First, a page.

Ford Puma ST review

  • Amazing to drive
  • As practical as a regular Puma
  • Good value


  • Harsh, unforgiving suspension
  • Not as fast as a Hyundai Kona N
  • Frog-like looks aren't for everyone

Is the Ford Puma ST any good?

The Puma is a revered and award-winning SUV. The Ford Puma ST turns things up to 11 thanks to a 200hp 1.5-litre engine borrowed from the Fiesta ST.

Its closest rival in terms of hot-SUVs is the Hyundai Kona N. But bigger and more expensive cars such as the Cupra Formentor and Volkswagen T-Roc R will also be on similar shopping lists.

And yes, the Puma ST is very good. It’s a tiny tearaway designed to offer the driving thrills of a Fiesta ST in a slightly more practical package.

It excels at both of those points. On the road it’s feisty and great fun. The steering is sharp, the engine is boosty and the ride, well, is somewhat compromised by its firm suspension and large wheels.

It’s just as practical as a regular Puma though, and retains Ford’s 80-litre waterproof storage box in the boot.

What’s it like inside?

It’s largely the same as the Puma in here. Improvements include Recaro sports seats and extra dollops of gloss black paint. 

The seats have six-way adjustment and provide a good choice of seating position. You sit higher than in a supermini, but still lower than you would in a small SUV.

Up front storage is merely okay. The glovebox is big but the door bins aren’t, plus the cupholders are right next to the handbrake.

The infotainment is the same as the regular Puma. So it gets an 8.0-inch display with Apple CarPlay and Android Auto.

In the rear there’s enough room for a couple of kids, but the Puma ST remains a pretty narrow car. So three adults in the back is a no no for long journeys.

Boot space remains the same as a regular Puma, which is a good thing. It’s bigger than the one found in the Kona N, plus it has Ford’s Megabox system, essentially a 80-litre mini boot under the boot floor with a plug hole in the bottom.

What’s it like to drive?

Get the Puma ST on twisty roads and it’s just as much fun as a Fiesta. The steering is more responsive than the standard Puma’s and it makes the ST far easier to play with.

It’s about 100kg heavier than a Fiesta ST. To counter this, the rear suspension is 50% stiffer, and it makes Puma surprisingly resistant to bodyroll in corners.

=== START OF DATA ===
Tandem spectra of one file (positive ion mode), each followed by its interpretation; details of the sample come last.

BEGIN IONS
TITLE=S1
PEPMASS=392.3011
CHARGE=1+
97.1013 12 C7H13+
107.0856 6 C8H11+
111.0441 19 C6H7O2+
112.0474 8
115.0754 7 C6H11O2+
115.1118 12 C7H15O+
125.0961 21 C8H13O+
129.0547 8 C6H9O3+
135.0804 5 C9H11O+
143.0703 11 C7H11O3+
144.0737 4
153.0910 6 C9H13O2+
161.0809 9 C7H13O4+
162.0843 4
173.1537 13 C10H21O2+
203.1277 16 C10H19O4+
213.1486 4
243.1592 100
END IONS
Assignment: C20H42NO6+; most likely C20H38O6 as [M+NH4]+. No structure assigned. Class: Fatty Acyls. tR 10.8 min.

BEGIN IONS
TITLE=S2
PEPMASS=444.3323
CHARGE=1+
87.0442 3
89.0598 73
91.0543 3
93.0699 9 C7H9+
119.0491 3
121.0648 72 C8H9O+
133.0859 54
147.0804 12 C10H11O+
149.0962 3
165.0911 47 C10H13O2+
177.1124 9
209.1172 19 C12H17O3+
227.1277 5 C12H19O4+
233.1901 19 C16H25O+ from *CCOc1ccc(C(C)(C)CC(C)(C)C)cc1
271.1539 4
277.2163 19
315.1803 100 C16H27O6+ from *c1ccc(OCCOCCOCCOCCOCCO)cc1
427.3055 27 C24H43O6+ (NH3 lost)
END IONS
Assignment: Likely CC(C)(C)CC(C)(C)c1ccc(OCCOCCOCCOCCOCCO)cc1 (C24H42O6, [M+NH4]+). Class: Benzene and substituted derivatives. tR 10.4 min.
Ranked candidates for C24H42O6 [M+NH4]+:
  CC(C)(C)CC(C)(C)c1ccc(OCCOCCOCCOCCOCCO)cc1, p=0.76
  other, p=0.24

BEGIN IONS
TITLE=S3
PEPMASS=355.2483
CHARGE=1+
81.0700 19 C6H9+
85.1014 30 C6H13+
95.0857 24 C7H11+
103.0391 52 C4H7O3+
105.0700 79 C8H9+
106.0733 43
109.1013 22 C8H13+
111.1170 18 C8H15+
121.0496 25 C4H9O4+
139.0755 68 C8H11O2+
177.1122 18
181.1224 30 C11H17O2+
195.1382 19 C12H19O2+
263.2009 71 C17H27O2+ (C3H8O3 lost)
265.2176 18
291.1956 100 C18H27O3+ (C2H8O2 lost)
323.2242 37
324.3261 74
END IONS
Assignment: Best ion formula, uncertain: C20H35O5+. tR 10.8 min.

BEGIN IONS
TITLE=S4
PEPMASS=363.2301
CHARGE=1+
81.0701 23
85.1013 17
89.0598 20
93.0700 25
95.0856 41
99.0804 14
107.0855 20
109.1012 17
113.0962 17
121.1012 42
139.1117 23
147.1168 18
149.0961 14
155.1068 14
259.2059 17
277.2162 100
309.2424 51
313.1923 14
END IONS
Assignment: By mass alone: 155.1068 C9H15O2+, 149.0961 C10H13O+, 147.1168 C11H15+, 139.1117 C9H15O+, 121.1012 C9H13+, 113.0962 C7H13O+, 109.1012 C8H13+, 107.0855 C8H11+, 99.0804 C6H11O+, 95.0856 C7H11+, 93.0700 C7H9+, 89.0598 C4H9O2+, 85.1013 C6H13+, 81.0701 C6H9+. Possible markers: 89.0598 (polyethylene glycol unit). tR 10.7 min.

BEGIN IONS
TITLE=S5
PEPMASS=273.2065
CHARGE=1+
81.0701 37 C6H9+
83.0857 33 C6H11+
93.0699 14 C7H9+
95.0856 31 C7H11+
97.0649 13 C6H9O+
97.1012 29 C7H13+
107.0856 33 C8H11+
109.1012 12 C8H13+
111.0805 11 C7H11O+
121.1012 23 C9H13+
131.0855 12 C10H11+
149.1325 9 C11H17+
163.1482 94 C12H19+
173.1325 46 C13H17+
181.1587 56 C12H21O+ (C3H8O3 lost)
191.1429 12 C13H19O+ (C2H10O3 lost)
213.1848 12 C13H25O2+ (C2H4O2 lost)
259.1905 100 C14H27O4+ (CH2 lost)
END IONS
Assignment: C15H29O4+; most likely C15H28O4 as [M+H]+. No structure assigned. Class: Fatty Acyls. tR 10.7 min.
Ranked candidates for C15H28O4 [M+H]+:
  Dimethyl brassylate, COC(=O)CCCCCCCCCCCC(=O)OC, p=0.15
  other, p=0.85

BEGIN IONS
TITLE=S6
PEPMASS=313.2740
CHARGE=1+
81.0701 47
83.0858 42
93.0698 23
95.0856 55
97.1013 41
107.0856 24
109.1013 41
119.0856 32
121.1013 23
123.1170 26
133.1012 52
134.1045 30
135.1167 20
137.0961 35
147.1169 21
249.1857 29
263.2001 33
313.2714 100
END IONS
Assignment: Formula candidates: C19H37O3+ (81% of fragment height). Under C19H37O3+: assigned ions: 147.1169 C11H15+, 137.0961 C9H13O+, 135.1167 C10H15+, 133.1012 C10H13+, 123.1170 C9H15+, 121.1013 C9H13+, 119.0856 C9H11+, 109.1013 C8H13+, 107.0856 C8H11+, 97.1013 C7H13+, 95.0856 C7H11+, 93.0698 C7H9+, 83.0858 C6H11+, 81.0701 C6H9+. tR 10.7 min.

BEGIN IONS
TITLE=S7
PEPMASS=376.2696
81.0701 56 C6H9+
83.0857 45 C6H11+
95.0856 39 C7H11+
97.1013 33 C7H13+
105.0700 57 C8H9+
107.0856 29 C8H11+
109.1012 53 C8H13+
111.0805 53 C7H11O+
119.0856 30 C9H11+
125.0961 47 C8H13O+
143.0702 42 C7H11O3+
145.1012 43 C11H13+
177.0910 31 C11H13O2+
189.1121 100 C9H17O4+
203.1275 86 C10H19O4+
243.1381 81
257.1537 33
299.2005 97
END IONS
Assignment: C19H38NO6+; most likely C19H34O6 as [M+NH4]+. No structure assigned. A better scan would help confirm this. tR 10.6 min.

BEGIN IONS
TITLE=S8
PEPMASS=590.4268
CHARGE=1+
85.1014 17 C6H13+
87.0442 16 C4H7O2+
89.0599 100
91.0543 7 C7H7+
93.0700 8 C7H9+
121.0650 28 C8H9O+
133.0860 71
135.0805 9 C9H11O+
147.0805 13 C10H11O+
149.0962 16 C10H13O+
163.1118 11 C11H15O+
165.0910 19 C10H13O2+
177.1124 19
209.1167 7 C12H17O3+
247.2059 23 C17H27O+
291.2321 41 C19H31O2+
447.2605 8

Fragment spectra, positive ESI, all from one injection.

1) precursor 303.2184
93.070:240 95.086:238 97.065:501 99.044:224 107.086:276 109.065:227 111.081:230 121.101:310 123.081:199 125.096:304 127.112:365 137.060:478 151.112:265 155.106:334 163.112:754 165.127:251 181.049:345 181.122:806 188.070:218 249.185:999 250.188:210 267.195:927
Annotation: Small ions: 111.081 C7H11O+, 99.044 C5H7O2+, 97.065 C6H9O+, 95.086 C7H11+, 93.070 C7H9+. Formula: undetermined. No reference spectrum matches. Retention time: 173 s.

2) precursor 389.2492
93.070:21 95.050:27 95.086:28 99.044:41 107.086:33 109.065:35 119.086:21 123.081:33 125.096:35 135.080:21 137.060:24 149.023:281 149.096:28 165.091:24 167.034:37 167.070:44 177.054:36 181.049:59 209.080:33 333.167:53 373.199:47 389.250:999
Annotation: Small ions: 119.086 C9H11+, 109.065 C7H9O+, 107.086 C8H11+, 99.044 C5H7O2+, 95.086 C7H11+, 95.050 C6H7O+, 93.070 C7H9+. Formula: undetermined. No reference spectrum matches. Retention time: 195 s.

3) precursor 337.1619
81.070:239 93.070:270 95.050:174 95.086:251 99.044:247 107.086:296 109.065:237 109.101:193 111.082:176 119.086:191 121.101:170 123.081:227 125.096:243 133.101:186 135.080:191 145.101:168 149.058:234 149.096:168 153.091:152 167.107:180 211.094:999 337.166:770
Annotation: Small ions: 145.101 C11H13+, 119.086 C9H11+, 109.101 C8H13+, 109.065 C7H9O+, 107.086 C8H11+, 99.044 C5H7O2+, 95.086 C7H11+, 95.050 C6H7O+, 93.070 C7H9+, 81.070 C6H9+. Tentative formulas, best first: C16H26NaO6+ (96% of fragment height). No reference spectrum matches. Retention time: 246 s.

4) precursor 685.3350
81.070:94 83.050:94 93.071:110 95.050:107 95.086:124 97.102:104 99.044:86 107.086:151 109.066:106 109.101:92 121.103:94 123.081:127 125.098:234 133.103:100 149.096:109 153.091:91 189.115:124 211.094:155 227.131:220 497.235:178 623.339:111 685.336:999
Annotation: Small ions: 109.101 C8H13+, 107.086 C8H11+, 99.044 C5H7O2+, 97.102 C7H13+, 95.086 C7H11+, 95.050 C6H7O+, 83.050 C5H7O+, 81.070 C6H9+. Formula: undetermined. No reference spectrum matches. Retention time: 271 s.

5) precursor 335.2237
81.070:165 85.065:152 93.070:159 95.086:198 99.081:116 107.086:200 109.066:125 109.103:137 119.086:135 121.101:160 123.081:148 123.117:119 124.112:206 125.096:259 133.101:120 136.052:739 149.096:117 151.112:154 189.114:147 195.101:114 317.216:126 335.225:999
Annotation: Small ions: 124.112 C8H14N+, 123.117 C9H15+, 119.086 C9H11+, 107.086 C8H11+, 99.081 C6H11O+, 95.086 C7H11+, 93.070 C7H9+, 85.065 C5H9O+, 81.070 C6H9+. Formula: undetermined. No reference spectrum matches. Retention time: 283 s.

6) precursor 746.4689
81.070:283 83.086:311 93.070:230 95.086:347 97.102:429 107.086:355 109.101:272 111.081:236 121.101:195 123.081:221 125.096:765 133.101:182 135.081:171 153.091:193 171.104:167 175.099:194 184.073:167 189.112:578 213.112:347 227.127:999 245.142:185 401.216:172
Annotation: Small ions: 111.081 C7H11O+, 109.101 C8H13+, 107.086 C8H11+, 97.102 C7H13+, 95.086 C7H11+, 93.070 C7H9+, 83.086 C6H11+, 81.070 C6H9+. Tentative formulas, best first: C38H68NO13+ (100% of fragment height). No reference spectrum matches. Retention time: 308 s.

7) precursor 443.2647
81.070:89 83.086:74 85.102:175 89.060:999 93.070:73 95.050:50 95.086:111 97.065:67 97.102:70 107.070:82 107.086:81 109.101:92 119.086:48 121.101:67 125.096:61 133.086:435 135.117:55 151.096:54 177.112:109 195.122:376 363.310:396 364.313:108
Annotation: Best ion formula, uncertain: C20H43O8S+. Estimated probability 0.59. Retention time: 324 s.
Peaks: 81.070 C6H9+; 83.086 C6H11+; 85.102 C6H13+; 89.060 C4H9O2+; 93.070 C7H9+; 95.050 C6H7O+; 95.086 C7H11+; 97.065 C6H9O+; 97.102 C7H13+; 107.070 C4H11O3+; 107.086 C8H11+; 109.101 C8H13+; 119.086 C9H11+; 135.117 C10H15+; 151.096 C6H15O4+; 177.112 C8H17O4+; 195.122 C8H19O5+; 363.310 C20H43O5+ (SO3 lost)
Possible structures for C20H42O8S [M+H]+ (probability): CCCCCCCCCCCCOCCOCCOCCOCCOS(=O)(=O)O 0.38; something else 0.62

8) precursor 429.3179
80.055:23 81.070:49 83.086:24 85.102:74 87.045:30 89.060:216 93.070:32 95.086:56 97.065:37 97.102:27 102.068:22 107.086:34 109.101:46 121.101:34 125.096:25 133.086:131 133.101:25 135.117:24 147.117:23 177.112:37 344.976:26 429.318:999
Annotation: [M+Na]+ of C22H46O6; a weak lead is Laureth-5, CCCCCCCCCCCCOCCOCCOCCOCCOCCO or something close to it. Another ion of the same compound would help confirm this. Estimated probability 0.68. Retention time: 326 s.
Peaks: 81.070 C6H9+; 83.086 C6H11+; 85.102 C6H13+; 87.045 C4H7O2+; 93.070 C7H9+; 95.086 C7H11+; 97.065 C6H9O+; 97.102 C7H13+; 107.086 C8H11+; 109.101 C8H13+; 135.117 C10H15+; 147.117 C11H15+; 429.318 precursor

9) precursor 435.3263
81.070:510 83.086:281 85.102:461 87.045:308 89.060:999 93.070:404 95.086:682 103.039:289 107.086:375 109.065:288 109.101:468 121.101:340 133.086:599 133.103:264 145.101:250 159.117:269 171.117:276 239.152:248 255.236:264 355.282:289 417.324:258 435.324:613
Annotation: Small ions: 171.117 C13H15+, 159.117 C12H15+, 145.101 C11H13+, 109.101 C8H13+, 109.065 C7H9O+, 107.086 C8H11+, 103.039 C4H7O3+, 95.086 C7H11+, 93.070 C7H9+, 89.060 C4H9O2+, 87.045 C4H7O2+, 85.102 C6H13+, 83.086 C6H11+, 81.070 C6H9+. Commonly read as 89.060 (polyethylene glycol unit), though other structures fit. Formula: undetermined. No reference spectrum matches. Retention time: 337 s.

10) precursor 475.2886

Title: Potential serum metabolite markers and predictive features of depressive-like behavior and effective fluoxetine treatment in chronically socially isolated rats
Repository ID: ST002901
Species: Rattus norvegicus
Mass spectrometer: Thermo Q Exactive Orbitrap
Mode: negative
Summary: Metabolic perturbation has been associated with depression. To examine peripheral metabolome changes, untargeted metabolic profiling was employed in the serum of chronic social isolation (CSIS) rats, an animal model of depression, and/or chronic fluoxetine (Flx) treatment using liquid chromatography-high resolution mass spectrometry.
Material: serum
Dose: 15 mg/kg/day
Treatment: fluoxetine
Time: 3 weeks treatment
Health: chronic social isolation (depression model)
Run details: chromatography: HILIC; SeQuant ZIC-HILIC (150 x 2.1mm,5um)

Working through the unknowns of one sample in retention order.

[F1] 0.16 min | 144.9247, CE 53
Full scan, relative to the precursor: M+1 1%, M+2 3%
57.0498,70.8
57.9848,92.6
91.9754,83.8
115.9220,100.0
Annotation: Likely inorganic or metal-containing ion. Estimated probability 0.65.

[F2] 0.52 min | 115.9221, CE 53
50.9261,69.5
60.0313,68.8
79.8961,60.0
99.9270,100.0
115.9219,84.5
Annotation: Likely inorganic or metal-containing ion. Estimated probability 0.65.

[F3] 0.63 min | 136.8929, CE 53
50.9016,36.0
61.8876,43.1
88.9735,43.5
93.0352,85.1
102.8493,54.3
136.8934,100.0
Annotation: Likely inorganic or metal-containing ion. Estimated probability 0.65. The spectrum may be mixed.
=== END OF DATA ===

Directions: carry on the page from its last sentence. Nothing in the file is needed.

The good news is that the response is natural feeling. A mechanical limited-slip differential and torque-vectoring do their best to maximise traction under hard acceleration.

The bad news is that it does make the car firm. This is most notable at town speeds. At 20-30 mph it drops hard into potholes and bangs over speed bumps. This is irritating and should be taken into consideration if you regularly do short trips. Things do improve at motorway speeds and it’s not as uncomfortable or as jolting as the Hyundai Kona N. 

The 1.5-litre turbo from the Fiesta ST is largely unchanged. It has 200hp, which is 47hp more than the next most powerful Puma, and continues to drive the front wheels. 

Ford has squeezed more torque from the three-cylinder engine, so in theory, it should be easier to drive with more pulling power at lower revs. This should also explain why the Puma ST matches the lighter Fiesta’s 0-62mph time of 6.7 seconds.

What models and trims are available?

There’s only one new Puma ST to pick. Simply called the ST, it’s a standalone model. Bespoke features include 19-inch ST alloys, a body kit, red brake calipers, a rear spoiler and a front splitter with Ford Performance embossed on it.

There was also a Ford Puma ST Gold Edition on sale. It was designed in part by Ford’s social media followers via a set of polls. It was limited to 999 cars and included satin gold wheels, gold racing stripes, black paint, gold striped seats and a few bits of carbonfibre inside.

What else should I know?

The Puma ST is easy enough to understand. Mechanically it’s nearly identical to the Ford Fiesta ST, but it adds a bit more practicality to the mix.

We covered more than 500 miles in an ST and averaged close to 44mpg. This is really quite something considering the official WLTP figure is 42.8mpg. Admittedly quite a few of our miles were motorway ones, but nevertheless, in day-to-day driving you should easily see 40mpg.